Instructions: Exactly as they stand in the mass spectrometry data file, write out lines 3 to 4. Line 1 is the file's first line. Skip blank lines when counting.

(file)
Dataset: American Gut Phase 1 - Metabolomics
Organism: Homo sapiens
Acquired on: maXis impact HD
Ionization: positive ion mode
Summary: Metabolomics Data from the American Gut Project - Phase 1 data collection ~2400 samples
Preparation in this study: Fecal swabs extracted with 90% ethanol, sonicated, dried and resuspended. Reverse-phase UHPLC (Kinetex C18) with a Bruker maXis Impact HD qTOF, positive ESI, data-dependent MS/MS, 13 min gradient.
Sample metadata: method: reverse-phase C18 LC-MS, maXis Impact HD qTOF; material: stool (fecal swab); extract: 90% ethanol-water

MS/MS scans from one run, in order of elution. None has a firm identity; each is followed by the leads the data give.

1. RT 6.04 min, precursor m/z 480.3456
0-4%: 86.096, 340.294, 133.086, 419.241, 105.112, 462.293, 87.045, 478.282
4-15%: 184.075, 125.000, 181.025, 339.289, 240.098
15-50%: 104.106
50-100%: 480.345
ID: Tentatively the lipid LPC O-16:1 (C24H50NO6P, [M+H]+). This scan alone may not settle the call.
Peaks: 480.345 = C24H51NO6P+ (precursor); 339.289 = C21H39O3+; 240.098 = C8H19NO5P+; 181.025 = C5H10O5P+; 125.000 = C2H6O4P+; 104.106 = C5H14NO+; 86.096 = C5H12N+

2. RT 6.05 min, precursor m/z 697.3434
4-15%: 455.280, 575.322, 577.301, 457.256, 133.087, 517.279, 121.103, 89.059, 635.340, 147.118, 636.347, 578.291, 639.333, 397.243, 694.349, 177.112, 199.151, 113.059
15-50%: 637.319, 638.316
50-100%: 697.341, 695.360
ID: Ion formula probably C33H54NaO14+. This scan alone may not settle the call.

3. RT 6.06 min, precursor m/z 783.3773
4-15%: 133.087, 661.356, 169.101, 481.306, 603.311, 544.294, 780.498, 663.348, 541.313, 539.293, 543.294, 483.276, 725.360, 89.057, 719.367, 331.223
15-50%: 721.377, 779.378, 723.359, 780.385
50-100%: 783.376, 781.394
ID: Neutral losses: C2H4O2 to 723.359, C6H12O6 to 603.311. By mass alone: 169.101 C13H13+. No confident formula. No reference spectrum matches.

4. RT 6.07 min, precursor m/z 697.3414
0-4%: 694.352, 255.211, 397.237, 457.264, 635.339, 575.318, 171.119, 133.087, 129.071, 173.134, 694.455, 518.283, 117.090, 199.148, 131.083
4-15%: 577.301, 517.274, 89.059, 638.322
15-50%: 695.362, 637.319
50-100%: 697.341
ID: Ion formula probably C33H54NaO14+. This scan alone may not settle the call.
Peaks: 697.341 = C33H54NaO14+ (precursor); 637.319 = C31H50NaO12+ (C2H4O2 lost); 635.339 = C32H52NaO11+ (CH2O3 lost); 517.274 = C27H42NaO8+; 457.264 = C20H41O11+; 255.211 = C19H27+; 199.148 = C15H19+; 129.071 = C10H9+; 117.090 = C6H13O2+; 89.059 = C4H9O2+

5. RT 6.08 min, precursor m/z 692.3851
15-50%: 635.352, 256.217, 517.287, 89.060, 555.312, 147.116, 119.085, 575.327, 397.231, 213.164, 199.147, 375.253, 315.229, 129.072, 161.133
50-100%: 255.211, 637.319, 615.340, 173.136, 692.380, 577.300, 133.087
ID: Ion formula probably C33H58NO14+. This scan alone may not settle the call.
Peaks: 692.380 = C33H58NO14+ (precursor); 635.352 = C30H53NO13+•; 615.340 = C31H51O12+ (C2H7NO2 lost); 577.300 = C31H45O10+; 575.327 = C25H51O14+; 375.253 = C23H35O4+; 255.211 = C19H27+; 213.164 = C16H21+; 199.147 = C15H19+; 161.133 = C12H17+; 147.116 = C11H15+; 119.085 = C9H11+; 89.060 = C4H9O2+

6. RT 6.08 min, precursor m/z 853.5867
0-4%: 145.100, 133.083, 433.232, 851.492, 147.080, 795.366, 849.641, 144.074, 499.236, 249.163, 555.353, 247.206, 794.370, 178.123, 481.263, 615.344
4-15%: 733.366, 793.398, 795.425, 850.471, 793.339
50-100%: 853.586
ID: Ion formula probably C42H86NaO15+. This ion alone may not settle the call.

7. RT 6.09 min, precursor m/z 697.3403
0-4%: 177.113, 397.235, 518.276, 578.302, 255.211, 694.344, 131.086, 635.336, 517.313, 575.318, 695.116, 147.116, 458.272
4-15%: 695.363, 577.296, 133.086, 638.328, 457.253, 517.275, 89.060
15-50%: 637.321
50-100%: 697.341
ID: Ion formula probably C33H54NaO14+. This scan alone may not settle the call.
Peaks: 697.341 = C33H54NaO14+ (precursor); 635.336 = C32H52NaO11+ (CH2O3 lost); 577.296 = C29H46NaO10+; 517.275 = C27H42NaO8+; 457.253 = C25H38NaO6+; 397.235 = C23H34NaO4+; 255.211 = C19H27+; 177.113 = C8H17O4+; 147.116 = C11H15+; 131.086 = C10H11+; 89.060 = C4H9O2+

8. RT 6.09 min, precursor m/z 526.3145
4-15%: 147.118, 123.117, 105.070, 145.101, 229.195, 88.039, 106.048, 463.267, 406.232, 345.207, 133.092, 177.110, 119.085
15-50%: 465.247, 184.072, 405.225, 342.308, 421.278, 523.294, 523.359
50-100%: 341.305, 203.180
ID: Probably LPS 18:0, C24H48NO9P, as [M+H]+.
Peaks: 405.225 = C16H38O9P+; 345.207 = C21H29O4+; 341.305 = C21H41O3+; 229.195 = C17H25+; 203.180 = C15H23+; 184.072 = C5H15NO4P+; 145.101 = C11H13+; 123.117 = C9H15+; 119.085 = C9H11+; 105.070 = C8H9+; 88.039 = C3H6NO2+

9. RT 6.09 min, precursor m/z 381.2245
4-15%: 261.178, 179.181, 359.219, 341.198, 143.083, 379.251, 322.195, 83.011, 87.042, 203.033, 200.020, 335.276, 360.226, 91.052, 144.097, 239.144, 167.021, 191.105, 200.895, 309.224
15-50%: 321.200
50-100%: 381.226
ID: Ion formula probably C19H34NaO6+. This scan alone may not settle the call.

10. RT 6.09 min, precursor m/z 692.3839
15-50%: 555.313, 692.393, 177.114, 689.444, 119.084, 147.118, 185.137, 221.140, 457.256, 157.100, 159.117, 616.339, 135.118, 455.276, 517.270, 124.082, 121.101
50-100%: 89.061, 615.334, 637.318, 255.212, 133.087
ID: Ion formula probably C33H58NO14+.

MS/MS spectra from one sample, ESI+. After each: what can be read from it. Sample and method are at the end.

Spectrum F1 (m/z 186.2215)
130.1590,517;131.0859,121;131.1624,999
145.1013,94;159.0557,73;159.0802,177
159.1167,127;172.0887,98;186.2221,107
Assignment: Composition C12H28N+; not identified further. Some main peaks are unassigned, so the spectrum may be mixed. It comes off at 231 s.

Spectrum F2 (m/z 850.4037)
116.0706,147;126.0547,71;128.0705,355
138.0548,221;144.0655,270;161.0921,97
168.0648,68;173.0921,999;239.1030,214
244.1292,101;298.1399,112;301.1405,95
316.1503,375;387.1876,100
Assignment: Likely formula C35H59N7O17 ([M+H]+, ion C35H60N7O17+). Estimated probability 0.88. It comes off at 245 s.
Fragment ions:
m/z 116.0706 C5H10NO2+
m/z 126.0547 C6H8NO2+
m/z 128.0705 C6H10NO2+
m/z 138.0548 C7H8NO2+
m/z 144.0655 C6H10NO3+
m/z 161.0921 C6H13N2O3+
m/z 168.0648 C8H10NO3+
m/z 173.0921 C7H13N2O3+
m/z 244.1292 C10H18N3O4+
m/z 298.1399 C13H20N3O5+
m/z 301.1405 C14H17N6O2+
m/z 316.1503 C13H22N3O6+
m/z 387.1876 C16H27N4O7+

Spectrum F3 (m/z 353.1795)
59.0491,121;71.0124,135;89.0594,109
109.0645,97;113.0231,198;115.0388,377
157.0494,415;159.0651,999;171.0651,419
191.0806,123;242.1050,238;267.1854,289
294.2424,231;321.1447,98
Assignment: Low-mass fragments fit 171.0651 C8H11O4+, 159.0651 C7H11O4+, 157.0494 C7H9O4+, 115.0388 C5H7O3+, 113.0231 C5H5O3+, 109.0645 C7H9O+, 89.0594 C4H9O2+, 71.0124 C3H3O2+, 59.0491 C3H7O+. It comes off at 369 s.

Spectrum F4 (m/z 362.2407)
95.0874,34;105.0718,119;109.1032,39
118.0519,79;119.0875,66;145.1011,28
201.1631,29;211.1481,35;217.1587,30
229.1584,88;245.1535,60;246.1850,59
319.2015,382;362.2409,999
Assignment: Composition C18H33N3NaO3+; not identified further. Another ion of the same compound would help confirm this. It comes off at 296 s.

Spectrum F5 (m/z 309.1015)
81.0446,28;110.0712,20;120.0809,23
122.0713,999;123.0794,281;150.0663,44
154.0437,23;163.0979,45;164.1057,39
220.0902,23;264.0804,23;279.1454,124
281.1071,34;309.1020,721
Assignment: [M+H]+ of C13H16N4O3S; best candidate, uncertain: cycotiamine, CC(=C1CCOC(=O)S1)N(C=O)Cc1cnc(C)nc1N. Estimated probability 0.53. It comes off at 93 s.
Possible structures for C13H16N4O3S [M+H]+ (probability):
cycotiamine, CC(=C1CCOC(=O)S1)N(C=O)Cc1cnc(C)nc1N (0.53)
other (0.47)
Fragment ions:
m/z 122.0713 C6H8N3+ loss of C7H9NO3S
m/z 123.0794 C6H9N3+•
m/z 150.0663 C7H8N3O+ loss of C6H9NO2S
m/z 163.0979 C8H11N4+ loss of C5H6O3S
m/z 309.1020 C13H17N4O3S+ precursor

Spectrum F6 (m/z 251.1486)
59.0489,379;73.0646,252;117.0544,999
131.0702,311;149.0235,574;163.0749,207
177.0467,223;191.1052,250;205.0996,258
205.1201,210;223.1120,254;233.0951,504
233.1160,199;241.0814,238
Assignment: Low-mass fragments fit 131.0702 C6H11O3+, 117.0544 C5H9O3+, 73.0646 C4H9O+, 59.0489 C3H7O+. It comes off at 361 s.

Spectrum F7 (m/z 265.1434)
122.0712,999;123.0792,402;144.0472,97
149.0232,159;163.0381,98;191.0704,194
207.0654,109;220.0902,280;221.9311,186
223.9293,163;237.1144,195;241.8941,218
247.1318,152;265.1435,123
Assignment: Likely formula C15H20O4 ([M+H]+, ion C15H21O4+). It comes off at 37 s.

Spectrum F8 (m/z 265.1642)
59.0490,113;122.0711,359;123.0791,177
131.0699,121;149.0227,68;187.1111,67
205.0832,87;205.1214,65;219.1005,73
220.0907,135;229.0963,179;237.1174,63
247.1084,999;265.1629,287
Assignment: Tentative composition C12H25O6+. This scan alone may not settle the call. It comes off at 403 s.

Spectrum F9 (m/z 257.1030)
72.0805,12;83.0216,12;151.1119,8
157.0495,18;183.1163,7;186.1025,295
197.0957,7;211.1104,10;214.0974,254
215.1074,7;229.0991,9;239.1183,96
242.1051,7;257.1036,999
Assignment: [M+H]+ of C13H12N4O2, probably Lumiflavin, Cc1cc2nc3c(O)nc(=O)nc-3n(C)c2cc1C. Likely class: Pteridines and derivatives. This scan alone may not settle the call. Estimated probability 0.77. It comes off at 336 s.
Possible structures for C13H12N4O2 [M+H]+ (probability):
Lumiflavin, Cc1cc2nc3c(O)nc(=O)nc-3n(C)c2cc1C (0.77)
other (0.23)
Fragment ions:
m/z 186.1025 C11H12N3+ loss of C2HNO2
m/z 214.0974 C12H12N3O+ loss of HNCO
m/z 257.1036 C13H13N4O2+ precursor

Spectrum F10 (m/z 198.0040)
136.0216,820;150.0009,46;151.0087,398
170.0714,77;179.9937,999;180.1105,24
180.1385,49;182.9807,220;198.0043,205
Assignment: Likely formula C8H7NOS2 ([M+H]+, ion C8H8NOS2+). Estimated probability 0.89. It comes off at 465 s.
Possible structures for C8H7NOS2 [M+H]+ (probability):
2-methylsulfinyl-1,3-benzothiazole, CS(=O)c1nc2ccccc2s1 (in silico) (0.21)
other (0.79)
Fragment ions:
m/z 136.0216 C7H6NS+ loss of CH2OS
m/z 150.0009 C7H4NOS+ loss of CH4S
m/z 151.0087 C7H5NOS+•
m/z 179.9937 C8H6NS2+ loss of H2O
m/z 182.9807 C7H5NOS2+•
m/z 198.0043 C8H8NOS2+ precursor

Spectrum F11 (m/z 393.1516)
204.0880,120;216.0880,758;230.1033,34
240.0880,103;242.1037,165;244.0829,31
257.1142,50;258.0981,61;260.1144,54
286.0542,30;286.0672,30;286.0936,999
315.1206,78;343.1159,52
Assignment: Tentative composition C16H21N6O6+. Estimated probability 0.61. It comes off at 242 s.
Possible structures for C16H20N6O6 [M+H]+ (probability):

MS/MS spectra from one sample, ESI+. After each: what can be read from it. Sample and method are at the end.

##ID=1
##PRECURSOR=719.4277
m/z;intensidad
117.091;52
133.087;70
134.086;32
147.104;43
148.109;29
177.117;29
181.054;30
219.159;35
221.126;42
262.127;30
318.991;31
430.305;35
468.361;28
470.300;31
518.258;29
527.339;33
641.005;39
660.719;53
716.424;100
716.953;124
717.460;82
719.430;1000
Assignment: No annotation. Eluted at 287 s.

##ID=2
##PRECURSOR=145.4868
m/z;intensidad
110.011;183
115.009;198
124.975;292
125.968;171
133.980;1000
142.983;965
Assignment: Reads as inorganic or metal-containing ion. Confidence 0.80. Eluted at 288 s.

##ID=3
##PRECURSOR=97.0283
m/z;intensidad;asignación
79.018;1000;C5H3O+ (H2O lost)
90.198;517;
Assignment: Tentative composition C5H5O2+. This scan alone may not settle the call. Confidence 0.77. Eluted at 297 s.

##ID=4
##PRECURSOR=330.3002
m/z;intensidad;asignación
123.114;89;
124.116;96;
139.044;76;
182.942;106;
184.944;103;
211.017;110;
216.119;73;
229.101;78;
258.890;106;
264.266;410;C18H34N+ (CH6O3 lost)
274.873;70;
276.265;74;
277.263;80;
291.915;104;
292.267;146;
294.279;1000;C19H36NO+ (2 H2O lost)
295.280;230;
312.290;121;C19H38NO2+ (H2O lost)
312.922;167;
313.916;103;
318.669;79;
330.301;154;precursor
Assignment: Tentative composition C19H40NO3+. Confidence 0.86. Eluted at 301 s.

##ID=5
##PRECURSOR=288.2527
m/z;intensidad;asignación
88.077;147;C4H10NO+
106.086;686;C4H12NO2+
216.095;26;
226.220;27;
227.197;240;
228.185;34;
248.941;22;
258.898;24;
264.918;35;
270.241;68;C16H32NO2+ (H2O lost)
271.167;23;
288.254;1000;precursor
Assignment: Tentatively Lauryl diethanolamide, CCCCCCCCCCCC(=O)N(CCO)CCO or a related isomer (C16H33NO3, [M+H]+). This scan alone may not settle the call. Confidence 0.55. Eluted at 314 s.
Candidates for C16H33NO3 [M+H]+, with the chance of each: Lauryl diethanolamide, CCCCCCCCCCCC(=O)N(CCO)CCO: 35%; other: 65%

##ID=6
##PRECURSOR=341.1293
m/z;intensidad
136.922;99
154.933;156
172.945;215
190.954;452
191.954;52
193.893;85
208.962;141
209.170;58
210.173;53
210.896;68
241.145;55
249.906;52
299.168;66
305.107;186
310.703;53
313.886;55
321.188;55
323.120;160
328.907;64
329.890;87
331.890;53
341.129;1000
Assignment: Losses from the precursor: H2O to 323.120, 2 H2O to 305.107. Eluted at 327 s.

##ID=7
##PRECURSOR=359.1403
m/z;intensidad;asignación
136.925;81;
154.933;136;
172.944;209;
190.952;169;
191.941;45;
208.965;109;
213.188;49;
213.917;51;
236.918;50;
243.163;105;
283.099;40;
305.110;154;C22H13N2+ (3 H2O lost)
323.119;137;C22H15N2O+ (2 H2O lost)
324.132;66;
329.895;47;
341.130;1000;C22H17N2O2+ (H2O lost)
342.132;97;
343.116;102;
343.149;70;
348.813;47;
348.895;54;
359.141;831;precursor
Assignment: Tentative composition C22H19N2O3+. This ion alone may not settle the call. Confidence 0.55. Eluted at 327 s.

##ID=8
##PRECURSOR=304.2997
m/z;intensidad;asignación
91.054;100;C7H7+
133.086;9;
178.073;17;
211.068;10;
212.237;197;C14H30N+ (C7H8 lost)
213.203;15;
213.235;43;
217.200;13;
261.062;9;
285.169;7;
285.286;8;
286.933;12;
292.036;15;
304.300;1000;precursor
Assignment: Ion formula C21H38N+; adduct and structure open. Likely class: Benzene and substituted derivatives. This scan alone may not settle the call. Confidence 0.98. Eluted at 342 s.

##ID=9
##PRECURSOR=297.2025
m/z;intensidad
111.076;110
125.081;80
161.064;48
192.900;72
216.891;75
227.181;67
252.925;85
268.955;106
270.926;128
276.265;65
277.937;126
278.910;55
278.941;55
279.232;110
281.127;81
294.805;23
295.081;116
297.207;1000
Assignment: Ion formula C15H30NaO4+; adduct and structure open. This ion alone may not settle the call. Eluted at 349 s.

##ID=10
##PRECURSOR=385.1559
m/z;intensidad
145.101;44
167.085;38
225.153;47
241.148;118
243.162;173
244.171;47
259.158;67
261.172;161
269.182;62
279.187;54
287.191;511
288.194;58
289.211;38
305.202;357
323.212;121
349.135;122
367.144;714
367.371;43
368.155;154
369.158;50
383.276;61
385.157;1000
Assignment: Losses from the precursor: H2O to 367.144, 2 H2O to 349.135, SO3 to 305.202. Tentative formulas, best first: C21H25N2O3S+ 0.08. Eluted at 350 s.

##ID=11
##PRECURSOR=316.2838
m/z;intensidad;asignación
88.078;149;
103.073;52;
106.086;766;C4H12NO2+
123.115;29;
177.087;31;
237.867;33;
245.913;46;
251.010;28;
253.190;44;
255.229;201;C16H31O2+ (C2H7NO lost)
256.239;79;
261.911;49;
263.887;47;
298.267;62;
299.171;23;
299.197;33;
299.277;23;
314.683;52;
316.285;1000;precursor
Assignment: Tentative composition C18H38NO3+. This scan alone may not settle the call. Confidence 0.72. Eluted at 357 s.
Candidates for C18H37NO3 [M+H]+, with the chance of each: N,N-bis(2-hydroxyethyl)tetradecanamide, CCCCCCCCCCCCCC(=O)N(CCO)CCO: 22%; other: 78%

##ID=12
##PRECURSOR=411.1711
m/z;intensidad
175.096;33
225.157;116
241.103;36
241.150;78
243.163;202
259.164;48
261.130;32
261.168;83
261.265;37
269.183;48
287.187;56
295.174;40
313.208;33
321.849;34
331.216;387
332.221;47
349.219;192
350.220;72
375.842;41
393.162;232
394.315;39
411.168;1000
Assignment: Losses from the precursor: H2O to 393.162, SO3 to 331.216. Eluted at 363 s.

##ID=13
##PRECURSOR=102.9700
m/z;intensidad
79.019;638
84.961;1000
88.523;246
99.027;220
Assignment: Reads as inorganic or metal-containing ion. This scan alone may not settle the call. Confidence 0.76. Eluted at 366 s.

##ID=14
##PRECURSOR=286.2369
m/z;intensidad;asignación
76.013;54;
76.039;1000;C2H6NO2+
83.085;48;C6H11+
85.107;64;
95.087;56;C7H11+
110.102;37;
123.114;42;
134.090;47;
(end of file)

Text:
Acquired on: maXis impact HD
Ionization: positive ion mode